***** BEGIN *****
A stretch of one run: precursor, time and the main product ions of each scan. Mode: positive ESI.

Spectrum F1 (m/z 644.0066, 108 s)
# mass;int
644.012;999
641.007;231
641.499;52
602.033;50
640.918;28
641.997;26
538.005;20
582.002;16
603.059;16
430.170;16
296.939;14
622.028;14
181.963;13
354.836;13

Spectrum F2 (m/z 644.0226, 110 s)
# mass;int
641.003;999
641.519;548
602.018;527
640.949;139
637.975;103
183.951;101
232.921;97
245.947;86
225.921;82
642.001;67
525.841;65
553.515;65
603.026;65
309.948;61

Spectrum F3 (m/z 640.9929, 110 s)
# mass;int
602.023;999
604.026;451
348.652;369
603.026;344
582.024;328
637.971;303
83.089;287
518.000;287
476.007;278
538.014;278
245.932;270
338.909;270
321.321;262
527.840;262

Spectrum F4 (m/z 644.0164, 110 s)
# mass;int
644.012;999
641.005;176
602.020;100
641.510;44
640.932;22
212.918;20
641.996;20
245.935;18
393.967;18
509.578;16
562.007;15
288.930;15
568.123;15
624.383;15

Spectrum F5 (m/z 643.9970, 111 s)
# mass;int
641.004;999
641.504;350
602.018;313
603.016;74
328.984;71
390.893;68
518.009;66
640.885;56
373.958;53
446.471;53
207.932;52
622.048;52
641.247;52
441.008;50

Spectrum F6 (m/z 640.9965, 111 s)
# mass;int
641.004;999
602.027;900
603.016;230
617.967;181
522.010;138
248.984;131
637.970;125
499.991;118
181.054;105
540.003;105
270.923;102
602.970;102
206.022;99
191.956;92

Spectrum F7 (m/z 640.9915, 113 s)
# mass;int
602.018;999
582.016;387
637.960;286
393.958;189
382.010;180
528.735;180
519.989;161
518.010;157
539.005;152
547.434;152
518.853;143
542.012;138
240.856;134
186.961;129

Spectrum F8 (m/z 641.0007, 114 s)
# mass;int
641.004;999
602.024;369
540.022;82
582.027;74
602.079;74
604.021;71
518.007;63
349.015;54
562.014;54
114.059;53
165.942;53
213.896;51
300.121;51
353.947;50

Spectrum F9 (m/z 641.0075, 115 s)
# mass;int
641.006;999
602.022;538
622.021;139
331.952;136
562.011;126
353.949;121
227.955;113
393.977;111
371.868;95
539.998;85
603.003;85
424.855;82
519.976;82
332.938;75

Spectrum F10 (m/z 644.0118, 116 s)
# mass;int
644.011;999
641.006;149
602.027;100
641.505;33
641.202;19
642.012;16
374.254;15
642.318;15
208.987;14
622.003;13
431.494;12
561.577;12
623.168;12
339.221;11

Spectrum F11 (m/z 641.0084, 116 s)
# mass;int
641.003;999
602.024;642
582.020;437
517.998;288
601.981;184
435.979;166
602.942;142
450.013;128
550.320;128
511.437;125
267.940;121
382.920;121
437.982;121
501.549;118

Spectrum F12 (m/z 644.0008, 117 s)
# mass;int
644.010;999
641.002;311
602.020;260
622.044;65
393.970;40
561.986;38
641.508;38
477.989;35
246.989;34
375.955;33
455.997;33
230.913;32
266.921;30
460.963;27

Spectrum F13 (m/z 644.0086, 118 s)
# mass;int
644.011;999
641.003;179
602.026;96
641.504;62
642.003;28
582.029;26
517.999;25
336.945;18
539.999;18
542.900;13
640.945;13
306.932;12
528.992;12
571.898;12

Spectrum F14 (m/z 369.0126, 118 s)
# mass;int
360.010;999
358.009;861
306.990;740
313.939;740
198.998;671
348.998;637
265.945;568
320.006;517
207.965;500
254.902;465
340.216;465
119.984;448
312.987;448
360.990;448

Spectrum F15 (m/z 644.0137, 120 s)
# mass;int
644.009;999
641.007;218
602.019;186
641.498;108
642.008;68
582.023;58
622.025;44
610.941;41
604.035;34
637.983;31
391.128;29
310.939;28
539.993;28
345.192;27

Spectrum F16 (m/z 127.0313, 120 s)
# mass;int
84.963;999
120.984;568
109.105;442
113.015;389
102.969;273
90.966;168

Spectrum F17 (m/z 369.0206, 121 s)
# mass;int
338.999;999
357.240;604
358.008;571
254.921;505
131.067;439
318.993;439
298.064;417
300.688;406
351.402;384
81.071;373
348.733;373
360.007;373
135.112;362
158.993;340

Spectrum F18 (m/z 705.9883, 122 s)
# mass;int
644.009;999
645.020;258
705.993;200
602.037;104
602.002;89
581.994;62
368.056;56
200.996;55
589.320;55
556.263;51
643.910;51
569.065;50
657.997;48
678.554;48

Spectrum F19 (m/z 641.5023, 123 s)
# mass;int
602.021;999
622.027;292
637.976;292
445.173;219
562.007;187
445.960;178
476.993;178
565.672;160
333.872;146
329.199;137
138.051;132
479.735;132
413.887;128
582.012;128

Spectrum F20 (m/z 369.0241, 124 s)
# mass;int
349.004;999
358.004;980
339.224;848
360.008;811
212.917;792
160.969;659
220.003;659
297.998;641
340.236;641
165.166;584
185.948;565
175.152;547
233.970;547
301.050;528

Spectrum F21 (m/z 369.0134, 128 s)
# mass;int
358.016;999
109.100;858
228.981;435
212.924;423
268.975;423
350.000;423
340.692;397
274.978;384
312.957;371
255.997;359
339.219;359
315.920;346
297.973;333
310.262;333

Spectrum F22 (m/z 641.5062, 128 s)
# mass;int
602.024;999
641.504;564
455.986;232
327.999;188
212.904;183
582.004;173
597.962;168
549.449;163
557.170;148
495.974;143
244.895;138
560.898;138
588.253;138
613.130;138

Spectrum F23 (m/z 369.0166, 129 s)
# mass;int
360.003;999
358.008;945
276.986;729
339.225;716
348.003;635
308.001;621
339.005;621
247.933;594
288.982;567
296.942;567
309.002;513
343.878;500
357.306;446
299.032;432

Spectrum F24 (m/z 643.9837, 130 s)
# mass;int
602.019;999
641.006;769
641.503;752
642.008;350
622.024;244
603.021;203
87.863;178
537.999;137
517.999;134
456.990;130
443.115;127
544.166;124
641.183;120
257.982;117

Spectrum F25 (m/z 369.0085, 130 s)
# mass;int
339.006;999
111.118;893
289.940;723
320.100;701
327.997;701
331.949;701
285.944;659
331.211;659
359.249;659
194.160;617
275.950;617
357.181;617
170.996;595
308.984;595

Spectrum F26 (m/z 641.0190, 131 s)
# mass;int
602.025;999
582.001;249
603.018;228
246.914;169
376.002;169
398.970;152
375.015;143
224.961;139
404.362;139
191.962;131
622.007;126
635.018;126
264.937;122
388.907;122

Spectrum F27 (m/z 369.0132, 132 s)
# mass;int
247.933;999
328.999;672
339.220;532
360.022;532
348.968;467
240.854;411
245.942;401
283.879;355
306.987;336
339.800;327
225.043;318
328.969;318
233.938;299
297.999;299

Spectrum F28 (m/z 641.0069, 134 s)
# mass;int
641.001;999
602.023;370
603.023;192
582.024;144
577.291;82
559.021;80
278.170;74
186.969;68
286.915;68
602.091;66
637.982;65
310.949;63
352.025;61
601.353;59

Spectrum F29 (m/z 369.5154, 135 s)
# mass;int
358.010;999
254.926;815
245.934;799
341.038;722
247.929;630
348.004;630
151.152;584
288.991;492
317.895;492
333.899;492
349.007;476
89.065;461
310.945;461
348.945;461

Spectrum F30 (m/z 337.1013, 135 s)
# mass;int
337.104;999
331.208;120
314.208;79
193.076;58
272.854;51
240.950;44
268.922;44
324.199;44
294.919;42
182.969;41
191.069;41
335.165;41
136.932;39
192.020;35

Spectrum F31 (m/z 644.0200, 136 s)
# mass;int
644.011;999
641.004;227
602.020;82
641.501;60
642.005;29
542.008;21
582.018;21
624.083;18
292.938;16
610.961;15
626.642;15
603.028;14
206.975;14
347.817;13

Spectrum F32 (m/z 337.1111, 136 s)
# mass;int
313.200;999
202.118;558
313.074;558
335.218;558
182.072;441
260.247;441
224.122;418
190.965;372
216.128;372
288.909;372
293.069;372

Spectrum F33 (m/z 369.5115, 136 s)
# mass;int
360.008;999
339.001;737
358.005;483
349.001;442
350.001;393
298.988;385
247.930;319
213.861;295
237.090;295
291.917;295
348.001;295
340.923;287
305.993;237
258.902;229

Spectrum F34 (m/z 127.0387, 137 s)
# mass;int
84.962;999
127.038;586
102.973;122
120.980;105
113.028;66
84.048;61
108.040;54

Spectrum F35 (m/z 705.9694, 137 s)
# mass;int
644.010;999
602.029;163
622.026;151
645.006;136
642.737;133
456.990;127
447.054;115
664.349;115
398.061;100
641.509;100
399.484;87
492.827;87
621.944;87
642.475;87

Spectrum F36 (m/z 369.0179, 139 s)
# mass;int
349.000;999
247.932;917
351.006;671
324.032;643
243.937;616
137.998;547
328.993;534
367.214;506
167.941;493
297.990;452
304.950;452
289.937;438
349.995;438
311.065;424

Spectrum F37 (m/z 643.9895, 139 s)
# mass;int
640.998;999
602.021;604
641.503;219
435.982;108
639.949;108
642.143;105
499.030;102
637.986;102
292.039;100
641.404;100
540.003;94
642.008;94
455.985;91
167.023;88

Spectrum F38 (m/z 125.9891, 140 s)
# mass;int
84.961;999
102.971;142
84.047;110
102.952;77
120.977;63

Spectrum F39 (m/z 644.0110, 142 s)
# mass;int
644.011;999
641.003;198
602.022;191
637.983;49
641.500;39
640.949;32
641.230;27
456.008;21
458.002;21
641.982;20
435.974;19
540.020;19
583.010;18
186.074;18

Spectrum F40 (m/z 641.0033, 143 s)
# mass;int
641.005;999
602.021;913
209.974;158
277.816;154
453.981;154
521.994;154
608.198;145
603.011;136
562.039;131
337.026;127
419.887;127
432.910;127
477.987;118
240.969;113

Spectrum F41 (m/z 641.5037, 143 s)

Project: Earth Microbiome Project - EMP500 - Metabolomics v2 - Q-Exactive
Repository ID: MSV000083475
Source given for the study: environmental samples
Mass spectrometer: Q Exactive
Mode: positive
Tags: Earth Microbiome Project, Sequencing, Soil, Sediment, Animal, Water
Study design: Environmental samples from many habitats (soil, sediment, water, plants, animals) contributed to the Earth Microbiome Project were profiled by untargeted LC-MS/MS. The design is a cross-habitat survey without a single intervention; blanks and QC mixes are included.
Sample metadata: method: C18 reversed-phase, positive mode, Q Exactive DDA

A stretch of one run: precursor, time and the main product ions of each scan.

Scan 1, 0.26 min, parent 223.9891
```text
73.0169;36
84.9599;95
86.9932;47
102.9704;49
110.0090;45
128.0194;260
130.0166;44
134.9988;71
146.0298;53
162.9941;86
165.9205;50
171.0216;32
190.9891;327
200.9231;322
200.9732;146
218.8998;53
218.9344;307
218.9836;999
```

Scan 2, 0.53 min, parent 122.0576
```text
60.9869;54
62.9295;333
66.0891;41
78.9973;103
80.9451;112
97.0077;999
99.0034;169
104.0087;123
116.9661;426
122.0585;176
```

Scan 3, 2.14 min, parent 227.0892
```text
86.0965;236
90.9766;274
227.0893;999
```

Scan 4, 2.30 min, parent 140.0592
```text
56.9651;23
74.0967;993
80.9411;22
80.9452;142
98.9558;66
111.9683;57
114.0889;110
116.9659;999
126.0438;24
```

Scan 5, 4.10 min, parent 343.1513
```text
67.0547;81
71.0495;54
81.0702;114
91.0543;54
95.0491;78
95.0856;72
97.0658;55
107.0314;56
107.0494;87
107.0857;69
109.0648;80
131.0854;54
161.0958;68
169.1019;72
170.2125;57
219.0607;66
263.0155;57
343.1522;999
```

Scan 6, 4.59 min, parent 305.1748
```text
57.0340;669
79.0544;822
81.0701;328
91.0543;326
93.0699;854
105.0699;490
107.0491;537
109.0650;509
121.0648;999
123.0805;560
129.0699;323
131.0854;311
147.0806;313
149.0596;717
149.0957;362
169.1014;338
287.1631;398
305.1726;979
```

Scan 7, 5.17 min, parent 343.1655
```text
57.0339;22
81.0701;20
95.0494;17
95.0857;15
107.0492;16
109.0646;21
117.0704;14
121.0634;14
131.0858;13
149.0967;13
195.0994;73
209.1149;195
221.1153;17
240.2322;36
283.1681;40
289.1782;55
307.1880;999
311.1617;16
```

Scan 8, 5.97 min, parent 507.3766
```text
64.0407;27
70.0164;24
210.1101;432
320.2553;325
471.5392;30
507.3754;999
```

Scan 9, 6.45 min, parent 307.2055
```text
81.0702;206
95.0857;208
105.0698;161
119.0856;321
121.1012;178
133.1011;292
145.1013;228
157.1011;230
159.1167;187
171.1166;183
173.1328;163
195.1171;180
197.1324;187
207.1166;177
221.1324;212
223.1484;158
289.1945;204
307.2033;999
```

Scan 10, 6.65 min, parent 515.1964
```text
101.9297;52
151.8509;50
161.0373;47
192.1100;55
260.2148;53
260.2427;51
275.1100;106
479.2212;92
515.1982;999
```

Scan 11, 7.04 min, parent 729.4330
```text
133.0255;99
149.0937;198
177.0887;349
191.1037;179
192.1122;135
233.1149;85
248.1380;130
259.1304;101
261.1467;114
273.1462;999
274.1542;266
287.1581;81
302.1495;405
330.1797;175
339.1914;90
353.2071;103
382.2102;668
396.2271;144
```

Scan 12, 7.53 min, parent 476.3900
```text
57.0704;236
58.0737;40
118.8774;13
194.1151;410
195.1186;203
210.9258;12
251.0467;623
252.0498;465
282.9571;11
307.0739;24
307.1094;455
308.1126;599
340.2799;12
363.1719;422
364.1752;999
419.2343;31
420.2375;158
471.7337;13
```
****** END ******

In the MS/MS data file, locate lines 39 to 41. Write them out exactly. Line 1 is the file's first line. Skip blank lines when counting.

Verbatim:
603.026;344
582.024;328
637.971;303